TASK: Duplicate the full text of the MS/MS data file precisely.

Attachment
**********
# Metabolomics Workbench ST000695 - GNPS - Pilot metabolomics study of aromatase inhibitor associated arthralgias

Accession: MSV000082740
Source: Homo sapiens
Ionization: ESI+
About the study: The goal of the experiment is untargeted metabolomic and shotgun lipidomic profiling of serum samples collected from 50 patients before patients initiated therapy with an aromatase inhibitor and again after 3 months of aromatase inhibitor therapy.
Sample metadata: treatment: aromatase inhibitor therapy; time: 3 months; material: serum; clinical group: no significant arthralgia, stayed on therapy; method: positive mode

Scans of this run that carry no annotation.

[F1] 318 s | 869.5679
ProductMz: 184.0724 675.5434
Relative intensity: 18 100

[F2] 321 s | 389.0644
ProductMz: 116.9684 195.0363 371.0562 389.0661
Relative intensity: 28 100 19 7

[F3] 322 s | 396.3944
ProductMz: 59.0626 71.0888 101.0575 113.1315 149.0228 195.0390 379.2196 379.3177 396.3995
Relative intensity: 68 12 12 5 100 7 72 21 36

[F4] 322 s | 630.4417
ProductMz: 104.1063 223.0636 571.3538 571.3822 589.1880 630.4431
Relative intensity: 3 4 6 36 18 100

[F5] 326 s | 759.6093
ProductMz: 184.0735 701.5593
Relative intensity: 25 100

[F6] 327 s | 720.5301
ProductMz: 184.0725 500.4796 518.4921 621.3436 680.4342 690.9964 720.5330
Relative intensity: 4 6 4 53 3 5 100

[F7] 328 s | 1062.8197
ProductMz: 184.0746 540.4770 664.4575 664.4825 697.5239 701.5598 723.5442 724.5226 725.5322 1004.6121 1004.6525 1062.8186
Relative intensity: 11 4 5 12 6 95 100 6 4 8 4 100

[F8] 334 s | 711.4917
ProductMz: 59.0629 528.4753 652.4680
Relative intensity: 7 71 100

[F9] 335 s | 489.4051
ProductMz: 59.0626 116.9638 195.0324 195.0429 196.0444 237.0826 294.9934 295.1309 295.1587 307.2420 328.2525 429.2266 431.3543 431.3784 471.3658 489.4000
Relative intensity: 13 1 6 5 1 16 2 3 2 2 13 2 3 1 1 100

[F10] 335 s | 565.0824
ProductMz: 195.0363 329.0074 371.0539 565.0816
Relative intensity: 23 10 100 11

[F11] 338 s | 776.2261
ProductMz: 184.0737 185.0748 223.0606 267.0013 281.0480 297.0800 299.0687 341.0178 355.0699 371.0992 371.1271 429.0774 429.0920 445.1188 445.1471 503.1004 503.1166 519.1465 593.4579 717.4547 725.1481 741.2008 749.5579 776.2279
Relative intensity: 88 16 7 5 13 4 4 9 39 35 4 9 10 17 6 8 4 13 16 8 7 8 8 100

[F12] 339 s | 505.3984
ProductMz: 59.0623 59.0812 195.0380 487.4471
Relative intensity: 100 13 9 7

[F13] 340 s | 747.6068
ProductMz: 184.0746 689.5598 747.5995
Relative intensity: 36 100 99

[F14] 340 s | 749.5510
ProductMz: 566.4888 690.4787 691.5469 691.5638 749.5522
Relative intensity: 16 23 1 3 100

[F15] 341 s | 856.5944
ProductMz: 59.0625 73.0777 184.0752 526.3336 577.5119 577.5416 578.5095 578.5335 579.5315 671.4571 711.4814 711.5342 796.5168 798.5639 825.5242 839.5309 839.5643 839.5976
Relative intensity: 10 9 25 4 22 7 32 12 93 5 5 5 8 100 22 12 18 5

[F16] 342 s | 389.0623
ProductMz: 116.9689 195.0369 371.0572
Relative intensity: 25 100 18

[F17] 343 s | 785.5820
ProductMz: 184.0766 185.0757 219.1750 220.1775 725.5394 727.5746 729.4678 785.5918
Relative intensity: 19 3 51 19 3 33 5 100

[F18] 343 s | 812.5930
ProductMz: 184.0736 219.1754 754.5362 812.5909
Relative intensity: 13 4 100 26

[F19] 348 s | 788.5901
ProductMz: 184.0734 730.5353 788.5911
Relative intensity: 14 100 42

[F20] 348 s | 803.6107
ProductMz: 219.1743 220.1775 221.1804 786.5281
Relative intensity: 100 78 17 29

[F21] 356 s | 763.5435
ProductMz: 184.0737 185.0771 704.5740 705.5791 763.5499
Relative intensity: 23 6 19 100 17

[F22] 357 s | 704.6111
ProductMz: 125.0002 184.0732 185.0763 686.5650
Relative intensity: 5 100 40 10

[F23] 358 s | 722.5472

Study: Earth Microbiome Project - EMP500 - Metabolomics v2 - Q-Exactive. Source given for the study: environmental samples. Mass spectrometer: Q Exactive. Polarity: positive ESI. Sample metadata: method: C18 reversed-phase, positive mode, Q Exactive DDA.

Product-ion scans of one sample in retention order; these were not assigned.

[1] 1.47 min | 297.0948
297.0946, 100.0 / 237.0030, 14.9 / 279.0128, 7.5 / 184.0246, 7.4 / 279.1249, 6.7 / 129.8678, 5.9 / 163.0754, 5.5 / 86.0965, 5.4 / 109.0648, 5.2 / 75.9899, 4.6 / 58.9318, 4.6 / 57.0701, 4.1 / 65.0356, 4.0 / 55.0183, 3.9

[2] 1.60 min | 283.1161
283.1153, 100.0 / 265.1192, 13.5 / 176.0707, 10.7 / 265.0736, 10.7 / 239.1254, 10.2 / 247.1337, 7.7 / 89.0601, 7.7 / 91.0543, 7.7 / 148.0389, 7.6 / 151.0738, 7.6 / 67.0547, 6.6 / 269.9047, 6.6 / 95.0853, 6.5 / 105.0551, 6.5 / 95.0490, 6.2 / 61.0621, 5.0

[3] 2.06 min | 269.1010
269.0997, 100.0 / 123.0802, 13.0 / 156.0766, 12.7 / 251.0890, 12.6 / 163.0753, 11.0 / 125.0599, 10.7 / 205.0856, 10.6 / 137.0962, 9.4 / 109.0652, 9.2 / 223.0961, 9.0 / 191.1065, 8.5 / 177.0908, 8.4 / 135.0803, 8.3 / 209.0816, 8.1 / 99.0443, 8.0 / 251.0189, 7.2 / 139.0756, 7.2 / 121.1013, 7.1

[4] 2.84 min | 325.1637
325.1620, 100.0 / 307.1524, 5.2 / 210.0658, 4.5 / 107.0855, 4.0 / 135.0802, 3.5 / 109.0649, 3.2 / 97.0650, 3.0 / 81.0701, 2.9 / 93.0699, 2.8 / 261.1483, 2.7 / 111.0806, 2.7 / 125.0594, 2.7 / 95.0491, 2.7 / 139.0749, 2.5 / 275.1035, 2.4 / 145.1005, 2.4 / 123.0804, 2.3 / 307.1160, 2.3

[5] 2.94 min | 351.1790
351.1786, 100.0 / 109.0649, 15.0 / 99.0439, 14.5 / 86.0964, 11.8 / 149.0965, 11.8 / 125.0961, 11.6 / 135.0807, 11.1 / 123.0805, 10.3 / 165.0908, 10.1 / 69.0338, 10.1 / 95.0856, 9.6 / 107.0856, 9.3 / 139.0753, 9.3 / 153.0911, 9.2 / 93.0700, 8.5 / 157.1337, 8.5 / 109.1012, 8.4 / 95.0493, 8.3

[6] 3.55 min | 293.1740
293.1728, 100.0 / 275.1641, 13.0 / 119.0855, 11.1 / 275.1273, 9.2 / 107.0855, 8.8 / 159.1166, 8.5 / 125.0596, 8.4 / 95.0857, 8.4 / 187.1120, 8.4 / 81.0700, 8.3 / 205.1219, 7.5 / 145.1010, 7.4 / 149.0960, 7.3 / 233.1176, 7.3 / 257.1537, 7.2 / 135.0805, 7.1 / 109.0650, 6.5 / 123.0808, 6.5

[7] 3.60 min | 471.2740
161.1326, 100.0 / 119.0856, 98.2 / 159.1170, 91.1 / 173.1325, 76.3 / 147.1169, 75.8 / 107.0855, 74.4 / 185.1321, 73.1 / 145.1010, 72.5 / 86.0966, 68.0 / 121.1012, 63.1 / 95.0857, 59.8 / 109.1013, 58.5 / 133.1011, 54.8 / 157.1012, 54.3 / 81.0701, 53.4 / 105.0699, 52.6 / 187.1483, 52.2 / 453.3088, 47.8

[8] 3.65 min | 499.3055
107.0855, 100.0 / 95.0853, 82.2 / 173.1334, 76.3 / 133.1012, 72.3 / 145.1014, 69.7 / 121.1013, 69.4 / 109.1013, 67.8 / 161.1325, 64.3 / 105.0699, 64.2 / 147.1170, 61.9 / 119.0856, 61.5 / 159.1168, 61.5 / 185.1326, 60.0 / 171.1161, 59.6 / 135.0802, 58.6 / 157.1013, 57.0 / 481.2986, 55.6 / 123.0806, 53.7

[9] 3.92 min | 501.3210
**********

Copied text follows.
# Metabolomics Workbench ST000695 - GNPS - Pilot metabolomics study of aromatase inhibitor associated arthralgias

Accession: MSV000082740
Source: Homo sapiens
Ionization: ESI+
About the study: The goal of the experiment is untargeted metabolomic and shotgun lipidomic profiling of serum samples collected from 50 patients before patients initiated therapy with an aromatase inhibitor and again after 3 months of aromatase inhibitor therapy.
Sample metadata: treatment: aromatase inhibitor therapy; time: 3 months; material: serum; clinical group: no significant arthralgia, stayed on therapy; method: positive mode

Scans of this run that carry no annotation.

[F1] 318 s | 869.5679
ProductMz: 184.0724 675.5434
Relative intensity: 18 100

[F2] 321 s | 389.0644
ProductMz: 116.9684 195.0363 371.0562 389.0661
Relative intensity: 28 100 19 7

[F3] 322 s | 396.3944
ProductMz: 59.0626 71.0888 101.0575 113.1315 149.0228 195.0390 379.2196 379.3177 396.3995
Relative intensity: 68 12 12 5 100 7 72 21 36

[F4] 322 s | 630.4417
ProductMz: 104.1063 223.0636 571.3538 571.3822 589.1880 630.4431
Relative intensity: 3 4 6 36 18 100

[F5] 326 s | 759.6093
ProductMz: 184.0735 701.5593
Relative intensity: 25 100

[F6] 327 s | 720.5301
ProductMz: 184.0725 500.4796 518.4921 621.3436 680.4342 690.9964 720.5330
Relative intensity: 4 6 4 53 3 5 100

[F7] 328 s | 1062.8197
ProductMz: 184.0746 540.4770 664.4575 664.4825 697.5239 701.5598 723.5442 724.5226 725.5322 1004.6121 1004.6525 1062.8186
Relative intensity: 11 4 5 12 6 95 100 6 4 8 4 100

[F8] 334 s | 711.4917
ProductMz: 59.0629 528.4753 652.4680
Relative intensity: 7 71 100

[F9] 335 s | 489.4051
ProductMz: 59.0626 116.9638 195.0324 195.0429 196.0444 237.0826 294.9934 295.1309 295.1587 307.2420 328.2525 429.2266 431.3543 431.3784 471.3658 489.4000
Relative intensity: 13 1 6 5 1 16 2 3 2 2 13 2 3 1 1 100

[F10] 335 s | 565.0824
ProductMz: 195.0363 329.0074 371.0539 565.0816
Relative intensity: 23 10 100 11

[F11] 338 s | 776.2261
ProductMz: 184.0737 185.0748 223.0606 267.0013 281.0480 297.0800 299.0687 341.0178 355.0699 371.0992 371.1271 429.0774 429.0920 445.1188 445.1471 503.1004 503.1166 519.1465 593.4579 717.4547 725.1481 741.2008 749.5579 776.2279
Relative intensity: 88 16 7 5 13 4 4 9 39 35 4 9 10 17 6 8 4 13 16 8 7 8 8 100

[F12] 339 s | 505.3984
ProductMz: 59.0623 59.0812 195.0380 487.4471
Relative intensity: 100 13 9 7

[F13] 340 s | 747.6068
ProductMz: 184.0746 689.5598 747.5995
Relative intensity: 36 100 99

[F14] 340 s | 749.5510
ProductMz: 566.4888 690.4787 691.5469 691.5638 749.5522
Relative intensity: 16 23 1 3 100

[F15] 341 s | 856.5944
ProductMz: 59.0625 73.0777 184.0752 526.3336 577.5119 577.5416 578.5095 578.5335 579.5315 671.4571 711.4814 711.5342 796.5168 798.5639 825.5242 839.5309 839.5643 839.5976
Relative intensity: 10 9 25 4 22 7 32 12 93 5 5 5 8 100 22 12 18 5

[F16] 342 s | 389.0623
ProductMz: 116.9689 195.0369 371.0572
Relative intensity: 25 100 18

[F17] 343 s | 785.5820
ProductMz: 184.0766 185.0757 219.1750 220.1775 725.5394 727.5746 729.4678 785.5918
Relative intensity: 19 3 51 19 3 33 5 100

[F18] 343 s | 812.5930
ProductMz: 184.0736 219.1754 754.5362 812.5909
Relative intensity: 13 4 100 26

[F19] 348 s | 788.5901
ProductMz: 184.0734 730.5353 788.5911
Relative intensity: 14 100 42

[F20] 348 s | 803.6107
ProductMz: 219.1743 220.1775 221.1804 786.5281
Relative intensity: 100 78 17 29

[F21] 356 s | 763.5435
ProductMz: 184.0737 185.0771 704.5740 705.5791 763.5499
Relative intensity: 23 6 19 100 17

[F22] 357 s | 704.6111
ProductMz: 125.0002 184.0732 185.0763 686.5650
Relative intensity: 5 100 40 10

[F23] 358 s | 722.5472

Study: Earth Microbiome Project - EMP500 - Metabolomics v2 - Q-Exactive. Source given for the study: environmental samples. Mass spectrometer: Q Exactive. Polarity: positive ESI. Sample metadata: method: C18 reversed-phase, positive mode, Q Exactive DDA.

Product-ion scans of one sample in retention order; these were not assigned.

[1] 1.47 min | 297.0948
297.0946, 100.0 / 237.0030, 14.9 / 279.0128, 7.5 / 184.0246, 7.4 / 279.1249, 6.7 / 129.8678, 5.9 / 163.0754, 5.5 / 86.0965, 5.4 / 109.0648, 5.2 / 75.9899, 4.6 / 58.9318, 4.6 / 57.0701, 4.1 / 65.0356, 4.0 / 55.0183, 3.9

[2] 1.60 min | 283.1161
283.1153, 100.0 / 265.1192, 13.5 / 176.0707, 10.7 / 265.0736, 10.7 / 239.1254, 10.2 / 247.1337, 7.7 / 89.0601, 7.7 / 91.0543, 7.7 / 148.0389, 7.6 / 151.0738, 7.6 / 67.0547, 6.6 / 269.9047, 6.6 / 95.0853, 6.5 / 105.0551, 6.5 / 95.0490, 6.2 / 61.0621, 5.0

[3] 2.06 min | 269.1010
269.0997, 100.0 / 123.0802, 13.0 / 156.0766, 12.7 / 251.0890, 12.6 / 163.0753, 11.0 / 125.0599, 10.7 / 205.0856, 10.6 / 137.0962, 9.4 / 109.0652, 9.2 / 223.0961, 9.0 / 191.1065, 8.5 / 177.0908, 8.4 / 135.0803, 8.3 / 209.0816, 8.1 / 99.0443, 8.0 / 251.0189, 7.2 / 139.0756, 7.2 / 121.1013, 7.1

[4] 2.84 min | 325.1637
325.1620, 100.0 / 307.1524, 5.2 / 210.0658, 4.5 / 107.0855, 4.0 / 135.0802, 3.5 / 109.0649, 3.2 / 97.0650, 3.0 / 81.0701, 2.9 / 93.0699, 2.8 / 261.1483, 2.7 / 111.0806, 2.7 / 125.0594, 2.7 / 95.0491, 2.7 / 139.0749, 2.5 / 275.1035, 2.4 / 145.1005, 2.4 / 123.0804, 2.3 / 307.1160, 2.3

[5] 2.94 min | 351.1790
351.1786, 100.0 / 109.0649, 15.0 / 99.0439, 14.5 / 86.0964, 11.8 / 149.0965, 11.8 / 125.0961, 11.6 / 135.0807, 11.1 / 123.0805, 10.3 / 165.0908, 10.1 / 69.0338, 10.1 / 95.0856, 9.6 / 107.0856, 9.3 / 139.0753, 9.3 / 153.0911, 9.2 / 93.0700, 8.5 / 157.1337, 8.5 / 109.1012, 8.4 / 95.0493, 8.3

[6] 3.55 min | 293.1740
293.1728, 100.0 / 275.1641, 13.0 / 119.0855, 11.1 / 275.1273, 9.2 / 107.0855, 8.8 / 159.1166, 8.5 / 125.0596, 8.4 / 95.0857, 8.4 / 187.1120, 8.4 / 81.0700, 8.3 / 205.1219, 7.5 / 145.1010, 7.4 / 149.0960, 7.3 / 233.1176, 7.3 / 257.1537, 7.2 / 135.0805, 7.1 / 109.0650, 6.5 / 123.0808, 6.5

[7] 3.60 min | 471.2740
161.1326, 100.0 / 119.0856, 98.2 / 159.1170, 91.1 / 173.1325, 76.3 / 147.1169, 75.8 / 107.0855, 74.4 / 185.1321, 73.1 / 145.1010, 72.5 / 86.0966, 68.0 / 121.1012, 63.1 / 95.0857, 59.8 / 109.1013, 58.5 / 133.1011, 54.8 / 157.1012, 54.3 / 81.0701, 53.4 / 105.0699, 52.6 / 187.1483, 52.2 / 453.3088, 47.8

[8] 3.65 min | 499.3055
107.0855, 100.0 / 95.0853, 82.2 / 173.1334, 76.3 / 133.1012, 72.3 / 145.1014, 69.7 / 121.1013, 69.4 / 109.1013, 67.8 / 161.1325, 64.3 / 105.0699, 64.2 / 147.1170, 61.9 / 119.0856, 61.5 / 159.1168, 61.5 / 185.1326, 60.0 / 171.1161, 59.6 / 135.0802, 58.6 / 157.1013, 57.0 / 481.2986, 55.6 / 123.0806, 53.7

[9] 3.92 min | 501.3210